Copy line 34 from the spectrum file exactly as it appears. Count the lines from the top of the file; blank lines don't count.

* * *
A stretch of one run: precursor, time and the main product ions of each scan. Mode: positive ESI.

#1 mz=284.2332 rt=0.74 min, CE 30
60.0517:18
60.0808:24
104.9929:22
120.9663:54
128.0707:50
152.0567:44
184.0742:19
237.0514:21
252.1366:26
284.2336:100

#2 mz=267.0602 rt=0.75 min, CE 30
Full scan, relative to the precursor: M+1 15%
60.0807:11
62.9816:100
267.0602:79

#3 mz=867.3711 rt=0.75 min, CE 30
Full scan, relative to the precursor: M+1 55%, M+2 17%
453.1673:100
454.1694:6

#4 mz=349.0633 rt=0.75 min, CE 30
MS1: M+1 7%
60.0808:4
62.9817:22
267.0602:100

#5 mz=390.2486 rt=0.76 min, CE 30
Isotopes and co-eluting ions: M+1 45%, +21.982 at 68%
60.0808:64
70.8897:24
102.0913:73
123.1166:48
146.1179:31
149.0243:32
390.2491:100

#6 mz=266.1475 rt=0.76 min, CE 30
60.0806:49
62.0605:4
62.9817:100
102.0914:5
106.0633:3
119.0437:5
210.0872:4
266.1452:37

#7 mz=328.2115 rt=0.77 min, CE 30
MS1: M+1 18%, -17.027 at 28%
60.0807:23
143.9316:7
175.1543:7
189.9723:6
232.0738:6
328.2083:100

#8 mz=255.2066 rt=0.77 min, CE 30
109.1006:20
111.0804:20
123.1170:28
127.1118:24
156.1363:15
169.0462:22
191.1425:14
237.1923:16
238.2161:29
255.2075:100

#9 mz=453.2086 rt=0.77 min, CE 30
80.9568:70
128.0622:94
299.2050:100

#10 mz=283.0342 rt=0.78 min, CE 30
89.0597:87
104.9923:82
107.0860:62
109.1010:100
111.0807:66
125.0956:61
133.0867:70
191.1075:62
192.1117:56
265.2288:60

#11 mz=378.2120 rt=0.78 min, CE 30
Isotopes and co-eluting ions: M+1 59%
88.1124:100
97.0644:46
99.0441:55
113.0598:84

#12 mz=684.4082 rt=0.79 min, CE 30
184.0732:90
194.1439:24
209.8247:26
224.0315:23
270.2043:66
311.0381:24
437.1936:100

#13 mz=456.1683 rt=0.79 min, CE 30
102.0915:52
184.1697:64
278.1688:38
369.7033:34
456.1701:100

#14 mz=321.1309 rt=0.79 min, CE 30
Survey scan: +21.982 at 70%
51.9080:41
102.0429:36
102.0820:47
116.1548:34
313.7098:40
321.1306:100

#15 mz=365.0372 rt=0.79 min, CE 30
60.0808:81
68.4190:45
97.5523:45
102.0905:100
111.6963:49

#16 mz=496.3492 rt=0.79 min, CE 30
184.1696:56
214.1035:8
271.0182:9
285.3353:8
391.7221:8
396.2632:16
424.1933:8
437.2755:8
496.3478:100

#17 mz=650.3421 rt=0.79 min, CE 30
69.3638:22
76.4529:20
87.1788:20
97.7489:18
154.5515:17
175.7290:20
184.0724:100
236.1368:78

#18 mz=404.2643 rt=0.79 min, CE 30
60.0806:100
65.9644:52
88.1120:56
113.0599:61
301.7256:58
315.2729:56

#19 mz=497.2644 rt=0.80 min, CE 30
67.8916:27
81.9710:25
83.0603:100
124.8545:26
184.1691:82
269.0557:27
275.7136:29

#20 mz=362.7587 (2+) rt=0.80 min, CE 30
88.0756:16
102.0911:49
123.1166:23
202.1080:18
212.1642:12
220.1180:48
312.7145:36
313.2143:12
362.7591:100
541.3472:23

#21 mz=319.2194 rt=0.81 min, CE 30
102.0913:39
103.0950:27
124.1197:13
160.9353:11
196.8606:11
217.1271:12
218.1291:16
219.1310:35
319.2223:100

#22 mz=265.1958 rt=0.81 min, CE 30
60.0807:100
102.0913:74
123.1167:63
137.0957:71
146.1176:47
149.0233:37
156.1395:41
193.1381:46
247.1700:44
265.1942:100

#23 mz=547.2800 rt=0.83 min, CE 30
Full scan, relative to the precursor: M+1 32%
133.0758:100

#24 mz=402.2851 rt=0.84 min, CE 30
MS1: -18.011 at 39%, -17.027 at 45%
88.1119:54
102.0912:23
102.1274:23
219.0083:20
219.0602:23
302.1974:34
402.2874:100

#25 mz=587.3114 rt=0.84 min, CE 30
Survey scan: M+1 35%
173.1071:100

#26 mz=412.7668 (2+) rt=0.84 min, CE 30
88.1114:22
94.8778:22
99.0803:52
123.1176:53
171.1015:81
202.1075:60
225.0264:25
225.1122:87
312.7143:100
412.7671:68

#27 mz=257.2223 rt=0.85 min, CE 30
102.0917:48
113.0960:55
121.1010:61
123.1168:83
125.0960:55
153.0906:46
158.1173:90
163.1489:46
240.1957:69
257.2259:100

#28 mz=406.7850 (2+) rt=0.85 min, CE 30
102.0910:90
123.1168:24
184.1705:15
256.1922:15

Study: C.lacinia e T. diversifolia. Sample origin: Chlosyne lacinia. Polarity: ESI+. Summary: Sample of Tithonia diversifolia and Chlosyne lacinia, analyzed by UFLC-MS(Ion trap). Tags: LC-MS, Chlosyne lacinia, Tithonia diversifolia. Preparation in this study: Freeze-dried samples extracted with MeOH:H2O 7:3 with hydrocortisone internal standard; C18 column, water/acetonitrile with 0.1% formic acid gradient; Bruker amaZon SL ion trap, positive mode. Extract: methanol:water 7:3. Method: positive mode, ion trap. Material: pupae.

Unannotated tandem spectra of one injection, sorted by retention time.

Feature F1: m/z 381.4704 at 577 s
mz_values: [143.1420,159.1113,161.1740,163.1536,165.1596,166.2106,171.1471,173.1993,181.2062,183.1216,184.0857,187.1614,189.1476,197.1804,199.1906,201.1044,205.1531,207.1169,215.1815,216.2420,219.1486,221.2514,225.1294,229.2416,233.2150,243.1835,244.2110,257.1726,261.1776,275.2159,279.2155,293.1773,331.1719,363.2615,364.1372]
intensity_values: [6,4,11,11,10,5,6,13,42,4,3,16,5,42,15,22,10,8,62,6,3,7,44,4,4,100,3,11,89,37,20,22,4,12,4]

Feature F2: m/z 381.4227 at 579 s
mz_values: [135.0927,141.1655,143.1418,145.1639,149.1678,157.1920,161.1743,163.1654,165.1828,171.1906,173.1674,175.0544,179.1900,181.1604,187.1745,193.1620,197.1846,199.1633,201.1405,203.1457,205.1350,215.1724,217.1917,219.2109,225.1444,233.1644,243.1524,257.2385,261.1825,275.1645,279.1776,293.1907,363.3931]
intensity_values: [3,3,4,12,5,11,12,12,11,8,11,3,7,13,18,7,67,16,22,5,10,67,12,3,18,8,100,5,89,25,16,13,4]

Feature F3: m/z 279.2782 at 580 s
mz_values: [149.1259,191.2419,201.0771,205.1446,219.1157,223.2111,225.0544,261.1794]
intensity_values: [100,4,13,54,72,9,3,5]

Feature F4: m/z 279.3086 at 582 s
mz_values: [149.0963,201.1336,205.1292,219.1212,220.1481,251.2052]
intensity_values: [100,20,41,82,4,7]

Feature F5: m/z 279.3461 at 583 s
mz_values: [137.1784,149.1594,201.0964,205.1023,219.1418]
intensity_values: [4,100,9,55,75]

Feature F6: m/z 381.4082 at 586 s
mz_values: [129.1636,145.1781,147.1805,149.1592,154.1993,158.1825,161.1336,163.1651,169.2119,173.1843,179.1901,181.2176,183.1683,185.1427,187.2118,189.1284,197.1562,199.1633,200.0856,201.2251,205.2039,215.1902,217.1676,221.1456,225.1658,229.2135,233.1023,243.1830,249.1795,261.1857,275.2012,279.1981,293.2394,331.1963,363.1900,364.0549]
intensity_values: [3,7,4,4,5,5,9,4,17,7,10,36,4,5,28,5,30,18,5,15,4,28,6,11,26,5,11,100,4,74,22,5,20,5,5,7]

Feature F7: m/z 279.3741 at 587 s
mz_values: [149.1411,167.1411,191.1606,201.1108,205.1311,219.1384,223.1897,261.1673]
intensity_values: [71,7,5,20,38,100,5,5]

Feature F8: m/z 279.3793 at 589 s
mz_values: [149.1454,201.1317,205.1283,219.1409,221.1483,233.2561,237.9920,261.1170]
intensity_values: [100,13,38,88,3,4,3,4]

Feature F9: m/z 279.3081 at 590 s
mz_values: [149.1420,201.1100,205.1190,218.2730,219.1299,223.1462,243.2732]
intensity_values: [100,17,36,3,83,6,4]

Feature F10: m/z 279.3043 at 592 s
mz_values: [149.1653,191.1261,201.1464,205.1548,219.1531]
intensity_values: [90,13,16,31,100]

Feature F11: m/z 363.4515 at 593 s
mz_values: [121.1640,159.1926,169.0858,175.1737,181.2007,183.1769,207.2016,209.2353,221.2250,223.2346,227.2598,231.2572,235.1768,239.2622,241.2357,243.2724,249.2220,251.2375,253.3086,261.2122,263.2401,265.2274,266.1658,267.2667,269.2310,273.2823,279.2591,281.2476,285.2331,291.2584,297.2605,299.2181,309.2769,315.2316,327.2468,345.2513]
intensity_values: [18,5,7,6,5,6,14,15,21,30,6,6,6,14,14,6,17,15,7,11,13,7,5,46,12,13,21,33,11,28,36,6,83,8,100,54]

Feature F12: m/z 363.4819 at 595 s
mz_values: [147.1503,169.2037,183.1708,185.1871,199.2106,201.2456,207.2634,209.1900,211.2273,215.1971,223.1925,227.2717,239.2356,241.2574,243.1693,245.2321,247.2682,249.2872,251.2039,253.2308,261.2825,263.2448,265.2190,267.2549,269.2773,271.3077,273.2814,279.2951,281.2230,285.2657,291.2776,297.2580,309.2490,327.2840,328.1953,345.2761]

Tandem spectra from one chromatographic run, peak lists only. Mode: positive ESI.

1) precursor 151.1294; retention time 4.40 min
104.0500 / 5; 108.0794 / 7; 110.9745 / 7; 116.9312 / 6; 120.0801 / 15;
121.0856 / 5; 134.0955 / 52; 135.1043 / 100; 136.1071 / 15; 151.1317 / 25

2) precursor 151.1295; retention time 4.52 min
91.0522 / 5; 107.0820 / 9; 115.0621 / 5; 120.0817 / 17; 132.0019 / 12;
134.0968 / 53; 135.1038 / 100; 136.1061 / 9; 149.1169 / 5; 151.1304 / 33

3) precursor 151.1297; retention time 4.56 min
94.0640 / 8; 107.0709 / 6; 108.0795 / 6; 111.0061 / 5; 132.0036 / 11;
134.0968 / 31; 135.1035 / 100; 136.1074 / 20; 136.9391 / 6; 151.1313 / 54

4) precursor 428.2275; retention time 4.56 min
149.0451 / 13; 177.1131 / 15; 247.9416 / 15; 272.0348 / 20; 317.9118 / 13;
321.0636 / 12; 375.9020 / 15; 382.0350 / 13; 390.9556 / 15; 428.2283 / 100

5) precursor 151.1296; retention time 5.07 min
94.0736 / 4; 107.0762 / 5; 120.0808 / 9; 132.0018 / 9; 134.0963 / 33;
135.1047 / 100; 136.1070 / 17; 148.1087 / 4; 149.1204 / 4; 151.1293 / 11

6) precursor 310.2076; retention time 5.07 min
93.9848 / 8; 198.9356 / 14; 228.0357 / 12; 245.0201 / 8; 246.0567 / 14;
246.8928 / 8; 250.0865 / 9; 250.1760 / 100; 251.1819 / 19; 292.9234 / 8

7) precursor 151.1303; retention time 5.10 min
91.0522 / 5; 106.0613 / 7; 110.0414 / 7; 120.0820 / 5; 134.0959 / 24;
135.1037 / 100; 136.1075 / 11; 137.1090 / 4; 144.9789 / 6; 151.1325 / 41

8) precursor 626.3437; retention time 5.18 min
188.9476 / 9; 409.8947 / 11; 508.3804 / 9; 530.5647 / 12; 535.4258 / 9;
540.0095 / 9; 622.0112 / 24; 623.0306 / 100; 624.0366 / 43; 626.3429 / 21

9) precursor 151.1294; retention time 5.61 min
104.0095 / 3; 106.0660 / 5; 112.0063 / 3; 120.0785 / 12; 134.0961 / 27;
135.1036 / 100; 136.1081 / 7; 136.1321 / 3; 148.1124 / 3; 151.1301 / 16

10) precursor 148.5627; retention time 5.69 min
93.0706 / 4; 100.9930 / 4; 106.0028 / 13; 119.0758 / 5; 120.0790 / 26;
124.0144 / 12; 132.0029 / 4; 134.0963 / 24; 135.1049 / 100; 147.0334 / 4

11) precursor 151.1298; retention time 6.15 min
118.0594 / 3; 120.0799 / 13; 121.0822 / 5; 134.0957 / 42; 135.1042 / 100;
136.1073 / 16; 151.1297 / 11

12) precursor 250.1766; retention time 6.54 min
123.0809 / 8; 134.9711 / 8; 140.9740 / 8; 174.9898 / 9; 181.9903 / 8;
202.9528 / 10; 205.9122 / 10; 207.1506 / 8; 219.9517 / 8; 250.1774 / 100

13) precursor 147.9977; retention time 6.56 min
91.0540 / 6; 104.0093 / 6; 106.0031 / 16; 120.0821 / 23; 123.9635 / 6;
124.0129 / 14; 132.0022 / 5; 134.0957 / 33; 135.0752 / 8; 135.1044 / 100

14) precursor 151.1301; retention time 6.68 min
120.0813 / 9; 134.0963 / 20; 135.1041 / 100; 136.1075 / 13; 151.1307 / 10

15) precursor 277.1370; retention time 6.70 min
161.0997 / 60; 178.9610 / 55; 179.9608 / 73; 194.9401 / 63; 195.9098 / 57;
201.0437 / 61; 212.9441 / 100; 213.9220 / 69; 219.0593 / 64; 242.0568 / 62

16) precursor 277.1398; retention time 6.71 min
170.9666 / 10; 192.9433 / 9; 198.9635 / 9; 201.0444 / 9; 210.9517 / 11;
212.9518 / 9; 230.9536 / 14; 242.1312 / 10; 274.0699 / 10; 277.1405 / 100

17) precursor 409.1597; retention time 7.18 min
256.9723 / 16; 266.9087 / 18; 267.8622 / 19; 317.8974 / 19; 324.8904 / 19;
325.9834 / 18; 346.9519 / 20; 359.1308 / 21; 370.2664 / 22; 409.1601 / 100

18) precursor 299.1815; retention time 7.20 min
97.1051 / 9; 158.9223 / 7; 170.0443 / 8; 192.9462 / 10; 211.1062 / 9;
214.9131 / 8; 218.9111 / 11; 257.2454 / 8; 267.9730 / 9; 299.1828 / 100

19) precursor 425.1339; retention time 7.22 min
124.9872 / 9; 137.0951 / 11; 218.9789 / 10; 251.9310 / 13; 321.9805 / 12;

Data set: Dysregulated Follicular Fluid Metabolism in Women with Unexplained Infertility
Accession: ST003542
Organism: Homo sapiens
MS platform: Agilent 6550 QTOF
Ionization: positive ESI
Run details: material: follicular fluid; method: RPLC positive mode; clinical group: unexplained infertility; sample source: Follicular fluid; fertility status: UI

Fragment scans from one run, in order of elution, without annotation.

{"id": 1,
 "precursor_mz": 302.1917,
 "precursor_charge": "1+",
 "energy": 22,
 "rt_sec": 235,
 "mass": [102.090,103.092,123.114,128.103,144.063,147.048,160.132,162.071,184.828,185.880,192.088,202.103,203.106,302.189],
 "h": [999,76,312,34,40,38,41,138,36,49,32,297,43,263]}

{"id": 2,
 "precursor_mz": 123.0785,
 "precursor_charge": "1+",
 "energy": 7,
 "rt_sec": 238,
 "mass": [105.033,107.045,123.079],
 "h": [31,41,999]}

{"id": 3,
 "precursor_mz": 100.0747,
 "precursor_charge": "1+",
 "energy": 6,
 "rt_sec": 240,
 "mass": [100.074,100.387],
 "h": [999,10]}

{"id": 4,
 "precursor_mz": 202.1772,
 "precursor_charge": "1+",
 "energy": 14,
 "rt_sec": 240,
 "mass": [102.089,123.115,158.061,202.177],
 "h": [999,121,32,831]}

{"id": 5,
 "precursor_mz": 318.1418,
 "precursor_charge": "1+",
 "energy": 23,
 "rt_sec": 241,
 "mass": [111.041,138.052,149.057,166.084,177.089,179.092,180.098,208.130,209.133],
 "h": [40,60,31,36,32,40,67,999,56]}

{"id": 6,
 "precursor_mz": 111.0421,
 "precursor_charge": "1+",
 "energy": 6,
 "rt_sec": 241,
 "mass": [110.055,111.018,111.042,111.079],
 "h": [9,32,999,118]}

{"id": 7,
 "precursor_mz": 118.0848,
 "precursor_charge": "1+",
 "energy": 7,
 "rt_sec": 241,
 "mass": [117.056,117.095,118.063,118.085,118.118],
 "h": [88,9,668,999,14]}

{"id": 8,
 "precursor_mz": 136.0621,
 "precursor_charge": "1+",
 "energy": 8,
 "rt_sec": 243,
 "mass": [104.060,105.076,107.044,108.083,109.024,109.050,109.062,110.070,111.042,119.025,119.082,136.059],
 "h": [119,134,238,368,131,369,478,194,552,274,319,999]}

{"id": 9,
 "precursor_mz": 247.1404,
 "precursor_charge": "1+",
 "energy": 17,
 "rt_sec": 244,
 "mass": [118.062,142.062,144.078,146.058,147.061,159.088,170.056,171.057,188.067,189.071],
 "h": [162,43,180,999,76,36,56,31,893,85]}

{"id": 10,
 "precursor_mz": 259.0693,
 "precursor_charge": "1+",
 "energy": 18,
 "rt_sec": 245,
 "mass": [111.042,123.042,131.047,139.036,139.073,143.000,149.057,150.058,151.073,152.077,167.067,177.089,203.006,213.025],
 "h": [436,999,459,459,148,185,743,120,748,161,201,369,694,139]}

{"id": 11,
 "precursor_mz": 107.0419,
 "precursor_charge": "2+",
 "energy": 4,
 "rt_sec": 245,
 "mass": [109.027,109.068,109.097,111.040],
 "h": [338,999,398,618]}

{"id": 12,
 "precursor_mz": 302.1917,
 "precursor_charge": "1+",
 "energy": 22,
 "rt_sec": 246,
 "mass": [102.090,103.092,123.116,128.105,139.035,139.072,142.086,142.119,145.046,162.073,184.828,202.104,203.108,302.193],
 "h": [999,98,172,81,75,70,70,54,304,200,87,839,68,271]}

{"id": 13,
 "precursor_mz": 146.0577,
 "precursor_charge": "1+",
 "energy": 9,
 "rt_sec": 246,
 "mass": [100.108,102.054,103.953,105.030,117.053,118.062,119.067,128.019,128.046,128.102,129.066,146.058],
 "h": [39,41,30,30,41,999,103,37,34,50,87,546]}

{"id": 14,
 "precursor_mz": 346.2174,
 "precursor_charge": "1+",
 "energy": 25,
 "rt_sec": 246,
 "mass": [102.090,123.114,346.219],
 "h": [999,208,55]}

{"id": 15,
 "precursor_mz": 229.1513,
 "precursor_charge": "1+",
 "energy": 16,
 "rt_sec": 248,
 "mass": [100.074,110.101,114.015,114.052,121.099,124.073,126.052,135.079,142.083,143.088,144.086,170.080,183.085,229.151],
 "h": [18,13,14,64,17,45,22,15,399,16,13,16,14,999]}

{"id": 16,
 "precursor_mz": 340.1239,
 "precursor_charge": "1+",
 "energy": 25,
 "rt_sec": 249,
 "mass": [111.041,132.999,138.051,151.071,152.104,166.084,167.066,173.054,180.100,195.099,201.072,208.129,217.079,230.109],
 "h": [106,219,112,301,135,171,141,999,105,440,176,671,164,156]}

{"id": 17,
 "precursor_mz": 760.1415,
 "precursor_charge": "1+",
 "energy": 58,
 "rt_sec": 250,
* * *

149.0243:32